Answer me when I call, O God, defender of my cause; you set me free when I am hard pressed; have mercy on me and hear my prayer. I picked up the phone and dialed one of the most respected ministers I knew: Gilbert Hellwig, the German American pastor of the storied First Baptist Church, Cleveland’s equivalent of Manhattan’s Riverside. Dr. Hellwig listened to my heartbreak, as all good pastors learn to do, then replied wistfully in that ponderous voice of his, “You know? We Christians claim to be people of resurrection and yet we are so afraid to let some things just die. But if we are who we say we are—that is, people of resurrection–we must be willing to let some things die so that new life can spring up, albeit in a very different way.” Continue reading
I love Halloween. I also love Reformation Day (which I realize puts me at odds with some fellow Episcopalians). Most of all, I love All Saints Day (and I like the aesthetics of All Souls/Día de los Muertos, though I find it theologically problematic). It has always felt right to me that these three celebrations go together, jack-o-lanterns and all. My All Saints post from a few years ago is still one of the better things I’ve written, where I talked about the healing bond holding us together with all those we love, as well as those we can’t imagine loving yet, living or dead. That’s the All Saints aspect of the whole thing.
But I also like the Halloween aspect.
I drew the short straw and had to preach at our weeknight service, and the lectionary was Titus 3:1-7, which begins “Remind them to be subject to rulers and authorities, to be obedient…” You can guess how thrilled I was to have to deal with that the day after Trump won the election. But I like what I came up with, and the congregation was tiny, so I share it here in case it’s what anybody needs to hear. Continue reading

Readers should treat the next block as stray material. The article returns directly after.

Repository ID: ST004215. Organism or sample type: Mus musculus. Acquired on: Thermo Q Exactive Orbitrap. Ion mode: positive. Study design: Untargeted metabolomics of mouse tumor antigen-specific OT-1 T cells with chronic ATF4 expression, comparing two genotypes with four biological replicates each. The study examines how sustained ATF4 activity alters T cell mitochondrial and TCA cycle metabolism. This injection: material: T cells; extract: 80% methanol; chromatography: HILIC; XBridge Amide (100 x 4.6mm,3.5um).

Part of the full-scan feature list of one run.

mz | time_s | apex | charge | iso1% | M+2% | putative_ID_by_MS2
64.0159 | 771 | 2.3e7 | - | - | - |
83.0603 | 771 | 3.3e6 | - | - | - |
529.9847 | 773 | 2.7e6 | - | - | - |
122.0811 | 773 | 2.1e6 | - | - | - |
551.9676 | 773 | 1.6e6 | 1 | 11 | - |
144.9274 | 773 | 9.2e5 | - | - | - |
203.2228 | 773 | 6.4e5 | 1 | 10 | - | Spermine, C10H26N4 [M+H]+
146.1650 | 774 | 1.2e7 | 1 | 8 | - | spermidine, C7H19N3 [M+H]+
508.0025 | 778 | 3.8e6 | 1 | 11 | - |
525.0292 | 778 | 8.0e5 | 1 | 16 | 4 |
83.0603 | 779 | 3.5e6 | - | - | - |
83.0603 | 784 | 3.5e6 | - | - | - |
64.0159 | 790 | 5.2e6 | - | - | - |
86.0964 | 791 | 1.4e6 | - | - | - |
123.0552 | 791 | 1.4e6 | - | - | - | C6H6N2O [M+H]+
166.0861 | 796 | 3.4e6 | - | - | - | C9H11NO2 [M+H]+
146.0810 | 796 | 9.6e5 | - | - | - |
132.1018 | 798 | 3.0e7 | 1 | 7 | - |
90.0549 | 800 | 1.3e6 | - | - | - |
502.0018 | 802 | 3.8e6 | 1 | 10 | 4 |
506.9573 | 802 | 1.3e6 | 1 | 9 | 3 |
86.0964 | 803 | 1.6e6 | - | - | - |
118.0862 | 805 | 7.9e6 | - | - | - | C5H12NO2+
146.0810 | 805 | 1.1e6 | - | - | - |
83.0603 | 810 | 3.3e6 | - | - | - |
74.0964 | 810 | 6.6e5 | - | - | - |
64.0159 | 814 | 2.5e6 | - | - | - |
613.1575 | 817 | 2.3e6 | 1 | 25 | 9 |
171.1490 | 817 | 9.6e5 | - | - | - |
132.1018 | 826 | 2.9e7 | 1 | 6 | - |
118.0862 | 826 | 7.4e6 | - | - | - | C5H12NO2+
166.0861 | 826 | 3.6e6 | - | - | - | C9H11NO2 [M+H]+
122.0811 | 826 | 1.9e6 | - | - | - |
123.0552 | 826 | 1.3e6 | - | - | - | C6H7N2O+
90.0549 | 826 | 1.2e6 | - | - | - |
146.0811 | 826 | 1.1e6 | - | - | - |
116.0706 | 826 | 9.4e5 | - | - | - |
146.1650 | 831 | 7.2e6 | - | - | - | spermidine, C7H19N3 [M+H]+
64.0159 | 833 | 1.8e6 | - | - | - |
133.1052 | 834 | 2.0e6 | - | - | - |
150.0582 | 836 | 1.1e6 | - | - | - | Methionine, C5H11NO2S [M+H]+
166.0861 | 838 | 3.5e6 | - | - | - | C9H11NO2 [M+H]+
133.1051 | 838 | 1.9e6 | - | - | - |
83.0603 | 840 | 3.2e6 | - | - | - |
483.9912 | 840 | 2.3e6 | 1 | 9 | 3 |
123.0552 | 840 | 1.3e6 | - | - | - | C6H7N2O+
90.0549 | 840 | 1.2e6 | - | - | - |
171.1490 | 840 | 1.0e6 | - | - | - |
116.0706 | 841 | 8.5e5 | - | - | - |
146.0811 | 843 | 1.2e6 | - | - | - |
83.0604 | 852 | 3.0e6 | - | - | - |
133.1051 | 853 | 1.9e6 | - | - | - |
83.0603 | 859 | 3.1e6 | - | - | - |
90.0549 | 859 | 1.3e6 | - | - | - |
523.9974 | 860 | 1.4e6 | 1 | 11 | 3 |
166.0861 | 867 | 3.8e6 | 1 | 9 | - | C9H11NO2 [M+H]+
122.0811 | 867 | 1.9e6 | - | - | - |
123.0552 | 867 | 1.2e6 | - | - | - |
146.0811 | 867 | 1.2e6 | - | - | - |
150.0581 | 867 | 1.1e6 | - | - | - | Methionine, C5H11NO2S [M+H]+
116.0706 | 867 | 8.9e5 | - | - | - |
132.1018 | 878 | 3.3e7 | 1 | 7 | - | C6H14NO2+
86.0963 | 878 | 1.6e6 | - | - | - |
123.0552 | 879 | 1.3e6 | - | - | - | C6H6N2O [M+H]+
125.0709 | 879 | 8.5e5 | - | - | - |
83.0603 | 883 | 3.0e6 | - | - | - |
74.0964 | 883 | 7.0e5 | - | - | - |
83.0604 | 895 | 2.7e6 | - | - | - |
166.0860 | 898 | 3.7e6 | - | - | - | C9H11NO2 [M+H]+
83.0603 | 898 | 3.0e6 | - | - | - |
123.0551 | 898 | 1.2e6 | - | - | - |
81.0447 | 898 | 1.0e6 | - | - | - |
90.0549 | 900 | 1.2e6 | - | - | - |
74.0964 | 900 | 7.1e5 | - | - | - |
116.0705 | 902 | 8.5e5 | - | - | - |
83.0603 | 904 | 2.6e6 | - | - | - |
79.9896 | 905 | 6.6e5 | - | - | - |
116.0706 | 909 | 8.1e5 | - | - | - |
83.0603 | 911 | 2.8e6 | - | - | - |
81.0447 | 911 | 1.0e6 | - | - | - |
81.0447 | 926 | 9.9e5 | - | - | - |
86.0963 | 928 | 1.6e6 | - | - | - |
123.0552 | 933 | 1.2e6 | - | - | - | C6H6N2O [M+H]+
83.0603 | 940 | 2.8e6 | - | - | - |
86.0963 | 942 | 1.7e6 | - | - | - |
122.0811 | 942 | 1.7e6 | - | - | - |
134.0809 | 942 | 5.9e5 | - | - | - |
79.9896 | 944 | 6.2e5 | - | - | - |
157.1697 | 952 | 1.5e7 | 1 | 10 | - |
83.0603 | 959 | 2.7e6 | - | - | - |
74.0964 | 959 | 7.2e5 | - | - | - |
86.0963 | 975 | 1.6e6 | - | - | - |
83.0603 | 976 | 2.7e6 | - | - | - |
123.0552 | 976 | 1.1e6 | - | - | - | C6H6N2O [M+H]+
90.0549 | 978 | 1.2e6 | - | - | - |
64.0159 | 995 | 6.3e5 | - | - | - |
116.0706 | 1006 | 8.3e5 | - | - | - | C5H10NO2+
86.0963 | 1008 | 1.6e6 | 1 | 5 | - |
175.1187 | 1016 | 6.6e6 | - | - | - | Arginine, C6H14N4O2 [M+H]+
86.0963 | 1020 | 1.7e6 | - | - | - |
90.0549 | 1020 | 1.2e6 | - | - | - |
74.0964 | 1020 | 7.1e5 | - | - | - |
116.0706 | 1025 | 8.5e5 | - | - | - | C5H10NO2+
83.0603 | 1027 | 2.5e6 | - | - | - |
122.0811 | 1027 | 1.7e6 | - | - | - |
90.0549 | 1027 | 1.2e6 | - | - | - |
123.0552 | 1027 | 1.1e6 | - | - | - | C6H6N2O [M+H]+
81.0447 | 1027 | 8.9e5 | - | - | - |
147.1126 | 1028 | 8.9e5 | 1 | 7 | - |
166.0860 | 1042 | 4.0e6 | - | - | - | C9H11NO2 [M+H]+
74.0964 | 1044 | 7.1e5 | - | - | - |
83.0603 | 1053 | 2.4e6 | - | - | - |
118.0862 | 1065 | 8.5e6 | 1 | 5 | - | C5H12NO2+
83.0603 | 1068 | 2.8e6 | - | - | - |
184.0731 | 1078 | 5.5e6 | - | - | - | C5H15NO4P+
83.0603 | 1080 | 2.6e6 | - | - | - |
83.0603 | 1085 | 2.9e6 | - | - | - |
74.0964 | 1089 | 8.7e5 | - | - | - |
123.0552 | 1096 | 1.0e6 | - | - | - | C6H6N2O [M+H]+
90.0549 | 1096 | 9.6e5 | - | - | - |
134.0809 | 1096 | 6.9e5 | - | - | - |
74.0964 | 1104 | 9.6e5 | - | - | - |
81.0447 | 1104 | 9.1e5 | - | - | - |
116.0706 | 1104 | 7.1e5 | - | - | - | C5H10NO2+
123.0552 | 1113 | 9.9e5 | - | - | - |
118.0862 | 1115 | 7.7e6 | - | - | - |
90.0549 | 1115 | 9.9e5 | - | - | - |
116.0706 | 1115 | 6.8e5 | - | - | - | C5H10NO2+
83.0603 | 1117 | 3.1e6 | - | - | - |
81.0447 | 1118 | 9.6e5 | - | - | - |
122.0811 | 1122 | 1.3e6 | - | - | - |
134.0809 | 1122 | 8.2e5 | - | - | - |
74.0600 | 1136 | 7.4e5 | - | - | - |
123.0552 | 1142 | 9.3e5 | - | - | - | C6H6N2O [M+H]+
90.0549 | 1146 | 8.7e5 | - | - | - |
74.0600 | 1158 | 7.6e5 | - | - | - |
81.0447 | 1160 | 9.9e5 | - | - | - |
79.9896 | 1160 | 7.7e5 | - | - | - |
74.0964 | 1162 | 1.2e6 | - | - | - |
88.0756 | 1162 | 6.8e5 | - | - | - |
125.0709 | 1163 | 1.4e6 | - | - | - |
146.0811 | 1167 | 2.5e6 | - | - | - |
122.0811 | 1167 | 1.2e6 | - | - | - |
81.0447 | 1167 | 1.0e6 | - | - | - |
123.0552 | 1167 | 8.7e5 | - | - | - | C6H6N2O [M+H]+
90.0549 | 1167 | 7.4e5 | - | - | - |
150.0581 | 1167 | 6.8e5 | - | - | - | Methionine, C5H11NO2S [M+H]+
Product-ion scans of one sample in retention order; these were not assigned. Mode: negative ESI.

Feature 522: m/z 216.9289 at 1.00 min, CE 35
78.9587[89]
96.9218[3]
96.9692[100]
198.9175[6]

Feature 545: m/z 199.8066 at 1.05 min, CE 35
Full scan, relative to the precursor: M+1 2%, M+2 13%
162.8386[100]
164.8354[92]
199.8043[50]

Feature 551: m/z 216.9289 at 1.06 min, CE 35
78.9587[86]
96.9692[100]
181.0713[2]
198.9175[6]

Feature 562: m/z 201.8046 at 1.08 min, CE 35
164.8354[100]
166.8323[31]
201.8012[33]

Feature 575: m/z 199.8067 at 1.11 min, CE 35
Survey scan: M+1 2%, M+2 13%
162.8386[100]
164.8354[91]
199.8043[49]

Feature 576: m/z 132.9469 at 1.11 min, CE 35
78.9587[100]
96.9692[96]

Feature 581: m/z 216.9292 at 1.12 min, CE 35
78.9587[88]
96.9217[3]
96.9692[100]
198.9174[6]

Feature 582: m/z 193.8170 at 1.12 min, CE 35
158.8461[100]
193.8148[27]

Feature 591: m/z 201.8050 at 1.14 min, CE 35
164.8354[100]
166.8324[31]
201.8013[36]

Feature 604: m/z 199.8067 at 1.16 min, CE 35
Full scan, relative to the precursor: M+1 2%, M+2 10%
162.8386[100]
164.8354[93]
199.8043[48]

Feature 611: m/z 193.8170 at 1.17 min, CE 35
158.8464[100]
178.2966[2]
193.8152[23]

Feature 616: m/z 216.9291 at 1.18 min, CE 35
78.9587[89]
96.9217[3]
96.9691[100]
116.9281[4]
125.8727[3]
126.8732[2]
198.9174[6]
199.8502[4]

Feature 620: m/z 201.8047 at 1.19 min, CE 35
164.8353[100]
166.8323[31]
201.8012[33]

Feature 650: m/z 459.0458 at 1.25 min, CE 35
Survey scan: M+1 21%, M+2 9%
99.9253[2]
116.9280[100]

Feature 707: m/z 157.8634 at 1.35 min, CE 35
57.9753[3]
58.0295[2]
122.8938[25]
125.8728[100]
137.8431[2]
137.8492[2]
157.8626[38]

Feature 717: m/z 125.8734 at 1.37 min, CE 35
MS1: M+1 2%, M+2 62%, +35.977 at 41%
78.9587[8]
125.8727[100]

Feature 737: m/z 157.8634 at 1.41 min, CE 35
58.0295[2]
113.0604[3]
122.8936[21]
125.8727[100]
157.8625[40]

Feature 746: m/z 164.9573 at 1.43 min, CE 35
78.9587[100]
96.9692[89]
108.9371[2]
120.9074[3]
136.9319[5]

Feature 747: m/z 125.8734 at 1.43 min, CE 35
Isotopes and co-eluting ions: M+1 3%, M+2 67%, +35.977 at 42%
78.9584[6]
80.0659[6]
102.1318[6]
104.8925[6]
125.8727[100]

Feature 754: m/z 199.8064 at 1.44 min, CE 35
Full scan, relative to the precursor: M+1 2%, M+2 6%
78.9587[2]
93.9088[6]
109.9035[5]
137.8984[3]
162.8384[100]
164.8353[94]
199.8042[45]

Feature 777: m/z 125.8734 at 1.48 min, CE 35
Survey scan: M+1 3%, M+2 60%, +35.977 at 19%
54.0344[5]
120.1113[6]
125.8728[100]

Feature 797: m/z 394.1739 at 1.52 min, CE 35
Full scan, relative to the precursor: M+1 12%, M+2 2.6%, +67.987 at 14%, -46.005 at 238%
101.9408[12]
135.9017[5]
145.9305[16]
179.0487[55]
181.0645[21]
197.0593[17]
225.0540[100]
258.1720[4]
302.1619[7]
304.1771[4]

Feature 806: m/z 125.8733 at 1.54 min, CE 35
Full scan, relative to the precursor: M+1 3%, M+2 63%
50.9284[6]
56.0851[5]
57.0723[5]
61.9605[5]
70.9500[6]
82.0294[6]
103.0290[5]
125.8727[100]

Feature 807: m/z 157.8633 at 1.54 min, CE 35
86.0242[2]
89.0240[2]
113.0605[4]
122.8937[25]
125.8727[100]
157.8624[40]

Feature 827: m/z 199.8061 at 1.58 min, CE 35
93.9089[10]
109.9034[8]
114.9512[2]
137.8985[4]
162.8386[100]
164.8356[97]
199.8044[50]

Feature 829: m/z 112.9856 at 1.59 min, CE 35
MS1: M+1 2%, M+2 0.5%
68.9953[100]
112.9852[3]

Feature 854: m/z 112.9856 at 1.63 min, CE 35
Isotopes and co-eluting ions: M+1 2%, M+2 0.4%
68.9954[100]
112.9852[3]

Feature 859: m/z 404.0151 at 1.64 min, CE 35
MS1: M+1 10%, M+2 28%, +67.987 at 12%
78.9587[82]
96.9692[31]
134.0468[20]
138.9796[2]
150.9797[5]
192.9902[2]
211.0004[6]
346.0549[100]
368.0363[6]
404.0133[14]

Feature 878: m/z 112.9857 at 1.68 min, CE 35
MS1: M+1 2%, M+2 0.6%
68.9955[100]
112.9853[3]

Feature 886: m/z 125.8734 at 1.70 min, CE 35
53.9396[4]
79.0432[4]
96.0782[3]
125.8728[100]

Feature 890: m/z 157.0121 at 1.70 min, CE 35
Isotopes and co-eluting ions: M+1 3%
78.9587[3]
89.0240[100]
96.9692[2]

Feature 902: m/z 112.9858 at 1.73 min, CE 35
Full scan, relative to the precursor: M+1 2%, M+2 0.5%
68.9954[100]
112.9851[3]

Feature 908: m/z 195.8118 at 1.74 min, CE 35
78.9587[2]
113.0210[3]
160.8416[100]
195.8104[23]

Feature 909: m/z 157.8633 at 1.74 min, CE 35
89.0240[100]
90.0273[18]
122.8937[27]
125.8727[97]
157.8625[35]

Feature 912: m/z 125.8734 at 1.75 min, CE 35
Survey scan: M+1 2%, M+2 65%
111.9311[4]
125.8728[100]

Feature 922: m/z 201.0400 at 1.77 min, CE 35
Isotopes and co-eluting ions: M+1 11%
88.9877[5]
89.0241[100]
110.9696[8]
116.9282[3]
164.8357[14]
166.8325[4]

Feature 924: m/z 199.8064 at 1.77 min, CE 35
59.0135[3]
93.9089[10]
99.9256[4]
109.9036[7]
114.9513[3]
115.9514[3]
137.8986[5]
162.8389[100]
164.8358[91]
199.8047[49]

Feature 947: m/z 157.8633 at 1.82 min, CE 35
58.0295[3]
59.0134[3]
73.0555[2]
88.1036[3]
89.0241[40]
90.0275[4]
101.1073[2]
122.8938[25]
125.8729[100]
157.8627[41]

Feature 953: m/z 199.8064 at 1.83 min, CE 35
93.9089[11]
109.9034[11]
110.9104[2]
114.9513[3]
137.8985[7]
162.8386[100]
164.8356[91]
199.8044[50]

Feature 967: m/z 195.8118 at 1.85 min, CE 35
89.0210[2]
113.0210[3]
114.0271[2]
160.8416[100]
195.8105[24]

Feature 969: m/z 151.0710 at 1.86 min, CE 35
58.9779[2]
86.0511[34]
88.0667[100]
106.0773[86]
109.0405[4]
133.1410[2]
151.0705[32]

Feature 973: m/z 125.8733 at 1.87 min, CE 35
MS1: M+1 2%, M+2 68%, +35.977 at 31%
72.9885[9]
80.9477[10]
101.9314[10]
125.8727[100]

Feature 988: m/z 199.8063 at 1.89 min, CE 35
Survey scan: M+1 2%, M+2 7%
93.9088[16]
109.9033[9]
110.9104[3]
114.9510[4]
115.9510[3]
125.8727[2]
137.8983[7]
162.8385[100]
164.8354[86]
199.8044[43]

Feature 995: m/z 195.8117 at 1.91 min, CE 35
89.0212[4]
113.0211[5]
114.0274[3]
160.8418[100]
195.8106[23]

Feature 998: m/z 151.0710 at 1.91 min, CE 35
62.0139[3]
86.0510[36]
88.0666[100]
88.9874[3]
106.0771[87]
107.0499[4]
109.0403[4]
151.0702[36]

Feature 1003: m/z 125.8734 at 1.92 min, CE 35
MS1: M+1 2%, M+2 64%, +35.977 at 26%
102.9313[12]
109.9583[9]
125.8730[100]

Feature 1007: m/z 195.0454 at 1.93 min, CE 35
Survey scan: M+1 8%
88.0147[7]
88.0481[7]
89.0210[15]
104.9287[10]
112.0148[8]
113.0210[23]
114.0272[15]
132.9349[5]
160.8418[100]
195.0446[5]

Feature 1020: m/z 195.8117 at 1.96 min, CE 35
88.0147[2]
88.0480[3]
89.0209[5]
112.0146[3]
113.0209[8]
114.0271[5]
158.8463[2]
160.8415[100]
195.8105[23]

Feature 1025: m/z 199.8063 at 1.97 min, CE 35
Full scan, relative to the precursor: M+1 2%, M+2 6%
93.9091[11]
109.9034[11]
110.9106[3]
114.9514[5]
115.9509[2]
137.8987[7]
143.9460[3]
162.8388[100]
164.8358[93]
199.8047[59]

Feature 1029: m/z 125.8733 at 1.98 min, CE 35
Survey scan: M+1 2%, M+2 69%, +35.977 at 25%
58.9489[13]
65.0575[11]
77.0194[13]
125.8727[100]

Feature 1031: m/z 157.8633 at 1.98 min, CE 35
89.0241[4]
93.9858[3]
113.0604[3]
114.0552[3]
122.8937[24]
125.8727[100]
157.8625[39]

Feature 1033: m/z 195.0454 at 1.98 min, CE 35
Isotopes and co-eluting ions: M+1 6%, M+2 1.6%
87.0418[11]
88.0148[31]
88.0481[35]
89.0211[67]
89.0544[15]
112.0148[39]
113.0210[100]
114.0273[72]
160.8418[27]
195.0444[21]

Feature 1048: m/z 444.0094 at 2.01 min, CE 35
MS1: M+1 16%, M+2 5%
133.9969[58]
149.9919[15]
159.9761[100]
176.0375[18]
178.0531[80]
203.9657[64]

In the corridor leading from the classrooms in Demerest Hall to St. John’s Chapel are two banners, right next to one another, that I pass on a daily basis. One depicts an interracial handshake with the words from the New Testament, “Love casts out fear.” The other features three dancers beautifully posed in silhouette with a verse from a beloved Shaker hymn, “Dance, then, wherever you may be.” Their colors have faded with time. Their message of hope is timeless. Indeed, they took on a deeper meaning for me today when I passed them once again to enter the chapel, light a few candles, and pray for the victims of the Pulse nightclub shooting and all who mourn and care for them.
You’re no misanthrope.
You just knew that all good things
Come from God.
Stealing pears or repenting
Of stealing pears;
Making love to a woman
Or feeling like you’ve lost a rib
When you send her away;
Building a church
Tearing down a church
(or maybe just a sect)
You knew that what was good in it
If anything was
Was from God.
Maybe you had no love for pears
And maybe you just wanted a
But God gave you that restless heart
That one that wanted to conspire
When it couldn’t yet commune.
You called your kid God’s gift,
And said you had no part in him
But the sin.
But surely God gave the bed you lay on
If God gave what came from that bed.
You knew that lust
Was just love misdirected
And not always too far
Off the mark.
You knew yourself
Loving and loved
And you knew how much love could hurt